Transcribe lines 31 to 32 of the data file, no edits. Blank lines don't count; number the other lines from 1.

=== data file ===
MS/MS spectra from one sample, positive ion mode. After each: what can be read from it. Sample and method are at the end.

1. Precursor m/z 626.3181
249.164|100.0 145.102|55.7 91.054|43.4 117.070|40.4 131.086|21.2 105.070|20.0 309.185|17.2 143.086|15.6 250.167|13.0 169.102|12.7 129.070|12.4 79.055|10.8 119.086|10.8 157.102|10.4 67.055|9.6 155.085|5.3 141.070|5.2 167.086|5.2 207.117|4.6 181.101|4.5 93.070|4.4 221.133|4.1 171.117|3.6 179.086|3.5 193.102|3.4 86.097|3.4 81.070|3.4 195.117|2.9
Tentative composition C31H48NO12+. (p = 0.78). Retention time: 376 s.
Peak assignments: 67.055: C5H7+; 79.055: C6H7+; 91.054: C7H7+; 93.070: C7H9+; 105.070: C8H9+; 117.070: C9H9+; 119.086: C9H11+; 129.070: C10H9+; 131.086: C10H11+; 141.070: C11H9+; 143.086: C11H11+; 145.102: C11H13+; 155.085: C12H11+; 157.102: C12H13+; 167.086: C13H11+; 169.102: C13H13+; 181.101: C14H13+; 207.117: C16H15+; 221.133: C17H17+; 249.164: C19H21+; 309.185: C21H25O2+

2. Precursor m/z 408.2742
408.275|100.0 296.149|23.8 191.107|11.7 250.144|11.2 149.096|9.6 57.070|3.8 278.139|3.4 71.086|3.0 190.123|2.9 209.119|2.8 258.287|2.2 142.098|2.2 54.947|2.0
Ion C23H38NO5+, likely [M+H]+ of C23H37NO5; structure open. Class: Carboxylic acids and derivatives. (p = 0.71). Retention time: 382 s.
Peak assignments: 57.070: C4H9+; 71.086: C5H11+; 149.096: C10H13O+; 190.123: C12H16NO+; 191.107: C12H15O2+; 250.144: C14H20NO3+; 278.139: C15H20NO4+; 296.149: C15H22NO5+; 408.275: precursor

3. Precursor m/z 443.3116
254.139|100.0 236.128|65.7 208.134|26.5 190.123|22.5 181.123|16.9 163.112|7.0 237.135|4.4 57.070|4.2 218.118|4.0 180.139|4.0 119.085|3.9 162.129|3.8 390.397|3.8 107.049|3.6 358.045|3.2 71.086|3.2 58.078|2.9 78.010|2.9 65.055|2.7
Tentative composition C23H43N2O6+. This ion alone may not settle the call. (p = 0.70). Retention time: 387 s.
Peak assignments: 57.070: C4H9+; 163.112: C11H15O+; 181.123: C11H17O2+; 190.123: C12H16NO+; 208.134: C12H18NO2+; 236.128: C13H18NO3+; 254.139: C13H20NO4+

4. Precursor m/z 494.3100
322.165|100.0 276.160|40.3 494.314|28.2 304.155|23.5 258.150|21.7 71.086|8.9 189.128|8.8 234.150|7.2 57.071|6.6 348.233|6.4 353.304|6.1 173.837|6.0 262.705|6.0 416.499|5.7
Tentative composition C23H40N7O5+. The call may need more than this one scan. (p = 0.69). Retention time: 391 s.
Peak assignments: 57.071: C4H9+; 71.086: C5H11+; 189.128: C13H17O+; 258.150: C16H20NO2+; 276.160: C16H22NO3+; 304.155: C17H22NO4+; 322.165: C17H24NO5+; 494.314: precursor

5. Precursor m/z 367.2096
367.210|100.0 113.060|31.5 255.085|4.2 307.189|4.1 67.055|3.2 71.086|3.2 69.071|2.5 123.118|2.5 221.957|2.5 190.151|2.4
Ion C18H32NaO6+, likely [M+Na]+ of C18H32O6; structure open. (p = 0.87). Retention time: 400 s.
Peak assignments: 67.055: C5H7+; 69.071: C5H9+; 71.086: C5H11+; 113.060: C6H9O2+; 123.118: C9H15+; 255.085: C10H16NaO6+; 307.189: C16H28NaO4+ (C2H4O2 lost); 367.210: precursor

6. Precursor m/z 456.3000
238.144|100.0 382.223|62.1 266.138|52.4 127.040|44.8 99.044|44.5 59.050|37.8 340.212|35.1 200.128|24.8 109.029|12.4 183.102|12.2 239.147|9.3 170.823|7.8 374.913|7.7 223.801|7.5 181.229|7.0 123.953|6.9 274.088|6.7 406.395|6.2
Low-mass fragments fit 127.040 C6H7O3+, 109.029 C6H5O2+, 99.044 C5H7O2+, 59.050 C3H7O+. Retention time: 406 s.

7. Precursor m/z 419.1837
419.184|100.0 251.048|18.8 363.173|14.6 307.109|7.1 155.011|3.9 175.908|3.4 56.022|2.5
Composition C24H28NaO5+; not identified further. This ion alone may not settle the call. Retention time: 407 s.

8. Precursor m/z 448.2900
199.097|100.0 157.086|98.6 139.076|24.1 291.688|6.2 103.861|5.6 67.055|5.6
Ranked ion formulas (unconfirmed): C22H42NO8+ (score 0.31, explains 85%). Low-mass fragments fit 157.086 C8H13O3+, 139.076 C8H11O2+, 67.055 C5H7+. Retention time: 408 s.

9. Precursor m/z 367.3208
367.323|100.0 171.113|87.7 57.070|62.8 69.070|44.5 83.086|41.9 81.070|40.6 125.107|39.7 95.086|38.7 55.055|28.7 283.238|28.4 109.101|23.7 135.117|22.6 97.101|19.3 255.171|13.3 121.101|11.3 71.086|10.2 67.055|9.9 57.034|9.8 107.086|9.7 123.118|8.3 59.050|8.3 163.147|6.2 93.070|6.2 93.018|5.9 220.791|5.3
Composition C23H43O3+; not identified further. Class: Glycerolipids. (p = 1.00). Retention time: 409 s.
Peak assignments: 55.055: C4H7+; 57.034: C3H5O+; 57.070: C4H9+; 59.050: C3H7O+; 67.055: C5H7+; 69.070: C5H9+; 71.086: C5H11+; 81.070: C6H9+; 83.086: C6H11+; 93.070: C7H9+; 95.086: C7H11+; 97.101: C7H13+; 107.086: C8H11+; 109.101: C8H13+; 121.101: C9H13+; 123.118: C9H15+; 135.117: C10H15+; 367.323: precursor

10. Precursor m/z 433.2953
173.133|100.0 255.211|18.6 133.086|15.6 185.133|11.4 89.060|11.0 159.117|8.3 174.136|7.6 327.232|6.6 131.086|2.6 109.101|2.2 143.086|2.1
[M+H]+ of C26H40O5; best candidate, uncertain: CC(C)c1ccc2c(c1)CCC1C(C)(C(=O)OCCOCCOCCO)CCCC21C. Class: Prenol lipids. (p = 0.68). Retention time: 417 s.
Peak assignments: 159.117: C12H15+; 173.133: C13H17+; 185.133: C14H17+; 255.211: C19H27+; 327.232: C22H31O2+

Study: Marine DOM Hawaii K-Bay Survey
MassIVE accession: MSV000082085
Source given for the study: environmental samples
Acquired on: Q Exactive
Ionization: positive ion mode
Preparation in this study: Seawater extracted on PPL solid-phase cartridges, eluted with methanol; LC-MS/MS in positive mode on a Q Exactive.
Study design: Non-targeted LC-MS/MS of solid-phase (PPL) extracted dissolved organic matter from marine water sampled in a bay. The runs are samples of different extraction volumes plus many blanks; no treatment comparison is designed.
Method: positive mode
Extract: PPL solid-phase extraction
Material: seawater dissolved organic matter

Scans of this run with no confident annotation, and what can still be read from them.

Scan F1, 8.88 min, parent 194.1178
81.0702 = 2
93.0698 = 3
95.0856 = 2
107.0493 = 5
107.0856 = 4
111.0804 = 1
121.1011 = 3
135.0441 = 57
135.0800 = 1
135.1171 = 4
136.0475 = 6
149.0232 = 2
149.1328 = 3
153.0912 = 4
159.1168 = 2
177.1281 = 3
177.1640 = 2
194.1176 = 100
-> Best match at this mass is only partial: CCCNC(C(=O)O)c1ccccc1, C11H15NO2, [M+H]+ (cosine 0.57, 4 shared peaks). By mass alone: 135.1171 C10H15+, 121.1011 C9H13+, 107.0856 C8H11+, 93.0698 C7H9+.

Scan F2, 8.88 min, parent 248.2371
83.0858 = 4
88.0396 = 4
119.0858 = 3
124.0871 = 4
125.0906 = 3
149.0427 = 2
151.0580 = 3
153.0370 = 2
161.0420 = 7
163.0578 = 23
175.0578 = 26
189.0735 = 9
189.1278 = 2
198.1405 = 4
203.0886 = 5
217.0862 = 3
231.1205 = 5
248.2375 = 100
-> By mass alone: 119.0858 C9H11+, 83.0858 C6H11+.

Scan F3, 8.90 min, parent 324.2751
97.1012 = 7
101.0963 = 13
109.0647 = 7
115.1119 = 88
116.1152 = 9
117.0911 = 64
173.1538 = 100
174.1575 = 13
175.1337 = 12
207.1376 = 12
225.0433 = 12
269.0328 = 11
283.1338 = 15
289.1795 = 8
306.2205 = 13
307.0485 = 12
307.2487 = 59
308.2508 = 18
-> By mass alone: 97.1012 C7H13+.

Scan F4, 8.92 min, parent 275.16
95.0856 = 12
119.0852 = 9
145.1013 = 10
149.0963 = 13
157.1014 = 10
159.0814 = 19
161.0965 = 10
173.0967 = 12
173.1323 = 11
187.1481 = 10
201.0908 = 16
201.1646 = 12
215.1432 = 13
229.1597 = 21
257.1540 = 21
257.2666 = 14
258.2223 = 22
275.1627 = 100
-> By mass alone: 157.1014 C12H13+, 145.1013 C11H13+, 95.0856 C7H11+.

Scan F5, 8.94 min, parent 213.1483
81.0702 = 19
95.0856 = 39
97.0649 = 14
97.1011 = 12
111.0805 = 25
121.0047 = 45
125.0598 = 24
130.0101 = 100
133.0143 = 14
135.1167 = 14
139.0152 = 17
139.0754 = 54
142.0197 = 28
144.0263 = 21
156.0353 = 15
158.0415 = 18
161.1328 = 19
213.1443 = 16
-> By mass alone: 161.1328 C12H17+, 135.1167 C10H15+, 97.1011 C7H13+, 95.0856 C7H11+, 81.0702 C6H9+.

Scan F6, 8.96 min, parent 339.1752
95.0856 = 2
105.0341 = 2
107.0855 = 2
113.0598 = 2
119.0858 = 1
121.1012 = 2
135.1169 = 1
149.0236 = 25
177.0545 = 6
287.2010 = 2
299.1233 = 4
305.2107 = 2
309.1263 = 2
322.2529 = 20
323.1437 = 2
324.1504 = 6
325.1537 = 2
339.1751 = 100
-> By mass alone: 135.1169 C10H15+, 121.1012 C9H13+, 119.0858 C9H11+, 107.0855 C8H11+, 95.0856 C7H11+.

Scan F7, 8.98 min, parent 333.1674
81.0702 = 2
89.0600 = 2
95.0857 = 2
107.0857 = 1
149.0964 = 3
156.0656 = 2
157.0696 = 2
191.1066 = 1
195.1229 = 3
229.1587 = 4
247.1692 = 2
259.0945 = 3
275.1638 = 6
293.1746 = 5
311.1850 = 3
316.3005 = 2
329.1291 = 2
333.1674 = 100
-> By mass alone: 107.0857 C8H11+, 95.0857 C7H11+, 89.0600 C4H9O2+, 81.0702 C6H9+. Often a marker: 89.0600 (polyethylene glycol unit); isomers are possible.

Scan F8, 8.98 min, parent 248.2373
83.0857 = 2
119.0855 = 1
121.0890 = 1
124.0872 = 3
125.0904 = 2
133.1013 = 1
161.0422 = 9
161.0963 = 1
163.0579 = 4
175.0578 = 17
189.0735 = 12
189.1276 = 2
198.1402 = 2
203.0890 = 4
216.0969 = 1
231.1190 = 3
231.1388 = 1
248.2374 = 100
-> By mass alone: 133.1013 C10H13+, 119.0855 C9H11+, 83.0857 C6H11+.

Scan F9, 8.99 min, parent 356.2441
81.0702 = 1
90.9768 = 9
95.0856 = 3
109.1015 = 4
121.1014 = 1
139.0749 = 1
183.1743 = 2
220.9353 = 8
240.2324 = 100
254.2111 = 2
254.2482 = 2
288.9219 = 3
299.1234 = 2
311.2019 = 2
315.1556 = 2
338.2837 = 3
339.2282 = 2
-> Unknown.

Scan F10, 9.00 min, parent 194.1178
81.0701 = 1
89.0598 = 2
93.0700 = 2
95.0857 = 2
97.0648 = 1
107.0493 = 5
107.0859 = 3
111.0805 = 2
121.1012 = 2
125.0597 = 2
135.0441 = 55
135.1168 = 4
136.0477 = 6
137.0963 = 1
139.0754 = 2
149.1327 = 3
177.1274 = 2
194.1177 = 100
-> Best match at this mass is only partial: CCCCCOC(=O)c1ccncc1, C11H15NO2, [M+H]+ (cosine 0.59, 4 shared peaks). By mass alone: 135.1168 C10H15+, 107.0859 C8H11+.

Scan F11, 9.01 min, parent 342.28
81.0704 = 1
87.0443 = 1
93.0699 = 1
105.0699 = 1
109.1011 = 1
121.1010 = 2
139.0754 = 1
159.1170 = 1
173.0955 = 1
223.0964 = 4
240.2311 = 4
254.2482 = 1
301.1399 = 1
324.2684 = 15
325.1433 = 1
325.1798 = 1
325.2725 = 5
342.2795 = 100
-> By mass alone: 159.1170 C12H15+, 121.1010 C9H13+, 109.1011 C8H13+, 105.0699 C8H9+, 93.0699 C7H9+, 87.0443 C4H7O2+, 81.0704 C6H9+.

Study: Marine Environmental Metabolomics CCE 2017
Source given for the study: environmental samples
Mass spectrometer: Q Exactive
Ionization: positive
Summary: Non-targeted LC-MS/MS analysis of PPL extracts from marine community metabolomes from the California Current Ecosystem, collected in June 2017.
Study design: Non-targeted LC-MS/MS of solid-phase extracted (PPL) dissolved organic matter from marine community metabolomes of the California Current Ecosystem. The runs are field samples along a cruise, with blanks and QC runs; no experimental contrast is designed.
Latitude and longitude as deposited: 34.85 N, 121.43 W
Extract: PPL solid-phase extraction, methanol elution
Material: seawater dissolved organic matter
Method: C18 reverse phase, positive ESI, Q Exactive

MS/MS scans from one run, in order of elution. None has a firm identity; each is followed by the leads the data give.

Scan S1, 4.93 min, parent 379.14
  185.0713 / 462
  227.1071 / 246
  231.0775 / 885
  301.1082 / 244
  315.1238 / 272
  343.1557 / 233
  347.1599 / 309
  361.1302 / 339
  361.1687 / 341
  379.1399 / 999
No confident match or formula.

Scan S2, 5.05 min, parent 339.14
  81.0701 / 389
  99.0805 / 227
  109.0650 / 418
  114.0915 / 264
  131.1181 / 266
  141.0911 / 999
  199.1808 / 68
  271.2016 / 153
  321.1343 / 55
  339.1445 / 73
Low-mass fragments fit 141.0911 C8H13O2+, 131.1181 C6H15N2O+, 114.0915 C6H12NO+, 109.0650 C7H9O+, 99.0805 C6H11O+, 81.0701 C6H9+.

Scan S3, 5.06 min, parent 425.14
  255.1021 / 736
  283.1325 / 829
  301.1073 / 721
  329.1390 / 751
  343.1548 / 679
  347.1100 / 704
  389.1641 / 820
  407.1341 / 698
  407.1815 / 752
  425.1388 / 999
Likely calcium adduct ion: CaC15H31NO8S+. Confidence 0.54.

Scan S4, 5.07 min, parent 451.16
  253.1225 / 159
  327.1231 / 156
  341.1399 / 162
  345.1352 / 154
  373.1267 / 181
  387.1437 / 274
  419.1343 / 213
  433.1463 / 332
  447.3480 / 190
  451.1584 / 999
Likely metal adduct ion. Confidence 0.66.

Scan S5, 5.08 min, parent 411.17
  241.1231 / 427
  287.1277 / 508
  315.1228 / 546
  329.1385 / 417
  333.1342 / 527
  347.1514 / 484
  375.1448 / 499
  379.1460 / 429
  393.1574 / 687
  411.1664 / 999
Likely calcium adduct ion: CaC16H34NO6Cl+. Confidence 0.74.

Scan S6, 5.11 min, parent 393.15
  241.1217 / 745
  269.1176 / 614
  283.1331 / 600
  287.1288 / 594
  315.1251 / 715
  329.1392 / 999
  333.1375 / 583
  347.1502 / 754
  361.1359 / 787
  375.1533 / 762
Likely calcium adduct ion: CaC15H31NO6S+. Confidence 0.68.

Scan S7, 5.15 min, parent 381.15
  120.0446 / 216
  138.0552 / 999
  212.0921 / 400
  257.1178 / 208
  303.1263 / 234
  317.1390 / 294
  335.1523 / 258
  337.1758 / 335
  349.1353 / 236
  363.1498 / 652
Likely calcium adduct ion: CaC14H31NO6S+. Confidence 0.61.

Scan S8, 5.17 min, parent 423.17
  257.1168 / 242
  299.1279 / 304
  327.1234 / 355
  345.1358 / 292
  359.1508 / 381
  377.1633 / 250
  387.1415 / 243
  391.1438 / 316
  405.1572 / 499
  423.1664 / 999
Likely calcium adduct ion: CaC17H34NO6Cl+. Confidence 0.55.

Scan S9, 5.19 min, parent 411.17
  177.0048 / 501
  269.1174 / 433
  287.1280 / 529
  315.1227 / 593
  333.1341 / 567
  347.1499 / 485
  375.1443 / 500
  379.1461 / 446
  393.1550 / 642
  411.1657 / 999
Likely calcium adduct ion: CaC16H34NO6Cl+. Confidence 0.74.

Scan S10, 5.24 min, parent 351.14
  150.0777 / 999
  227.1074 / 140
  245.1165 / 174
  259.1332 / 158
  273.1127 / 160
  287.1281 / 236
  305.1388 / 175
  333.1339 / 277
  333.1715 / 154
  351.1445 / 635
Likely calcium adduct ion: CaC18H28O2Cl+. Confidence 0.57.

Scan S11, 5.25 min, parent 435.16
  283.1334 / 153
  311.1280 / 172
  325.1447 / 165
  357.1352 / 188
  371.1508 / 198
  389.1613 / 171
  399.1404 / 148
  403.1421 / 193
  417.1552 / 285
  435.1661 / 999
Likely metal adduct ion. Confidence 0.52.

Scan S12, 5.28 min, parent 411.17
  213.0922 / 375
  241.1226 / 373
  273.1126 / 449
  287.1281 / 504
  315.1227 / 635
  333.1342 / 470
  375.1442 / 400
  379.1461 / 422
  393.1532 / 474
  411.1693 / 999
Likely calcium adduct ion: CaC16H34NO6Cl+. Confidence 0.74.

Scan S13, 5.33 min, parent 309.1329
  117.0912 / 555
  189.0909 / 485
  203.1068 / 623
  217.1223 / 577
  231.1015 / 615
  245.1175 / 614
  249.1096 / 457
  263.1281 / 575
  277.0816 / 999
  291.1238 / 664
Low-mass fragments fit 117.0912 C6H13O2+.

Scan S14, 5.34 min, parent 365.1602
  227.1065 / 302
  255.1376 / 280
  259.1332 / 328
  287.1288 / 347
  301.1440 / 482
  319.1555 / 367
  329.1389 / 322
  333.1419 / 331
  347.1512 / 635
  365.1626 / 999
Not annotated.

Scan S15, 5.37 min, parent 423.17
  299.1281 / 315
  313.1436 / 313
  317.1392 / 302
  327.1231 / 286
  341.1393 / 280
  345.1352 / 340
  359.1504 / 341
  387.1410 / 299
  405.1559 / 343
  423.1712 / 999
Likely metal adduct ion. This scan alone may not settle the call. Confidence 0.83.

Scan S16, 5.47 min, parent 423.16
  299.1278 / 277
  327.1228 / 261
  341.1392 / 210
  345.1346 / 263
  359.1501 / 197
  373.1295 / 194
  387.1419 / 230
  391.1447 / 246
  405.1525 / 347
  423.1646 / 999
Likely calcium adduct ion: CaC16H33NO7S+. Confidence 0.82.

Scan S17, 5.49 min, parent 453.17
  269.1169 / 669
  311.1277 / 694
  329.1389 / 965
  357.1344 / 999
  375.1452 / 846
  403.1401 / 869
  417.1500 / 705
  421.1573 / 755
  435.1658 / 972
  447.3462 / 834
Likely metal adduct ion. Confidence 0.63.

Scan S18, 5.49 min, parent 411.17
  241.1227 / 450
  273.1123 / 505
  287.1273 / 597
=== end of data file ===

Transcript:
9. Precursor m/z 367.3208
367.323|100.0 171.113|87.7 57.070|62.8 69.070|44.5 83.086|41.9 81.070|40.6 125.107|39.7 95.086|38.7 55.055|28.7 283.238|28.4 109.101|23.7 135.117|22.6 97.101|19.3 255.171|13.3 121.101|11.3 71.086|10.2 67.055|9.9 57.034|9.8 107.086|9.7 123.118|8.3 59.050|8.3 163.147|6.2 93.070|6.2 93.018|5.9 220.791|5.3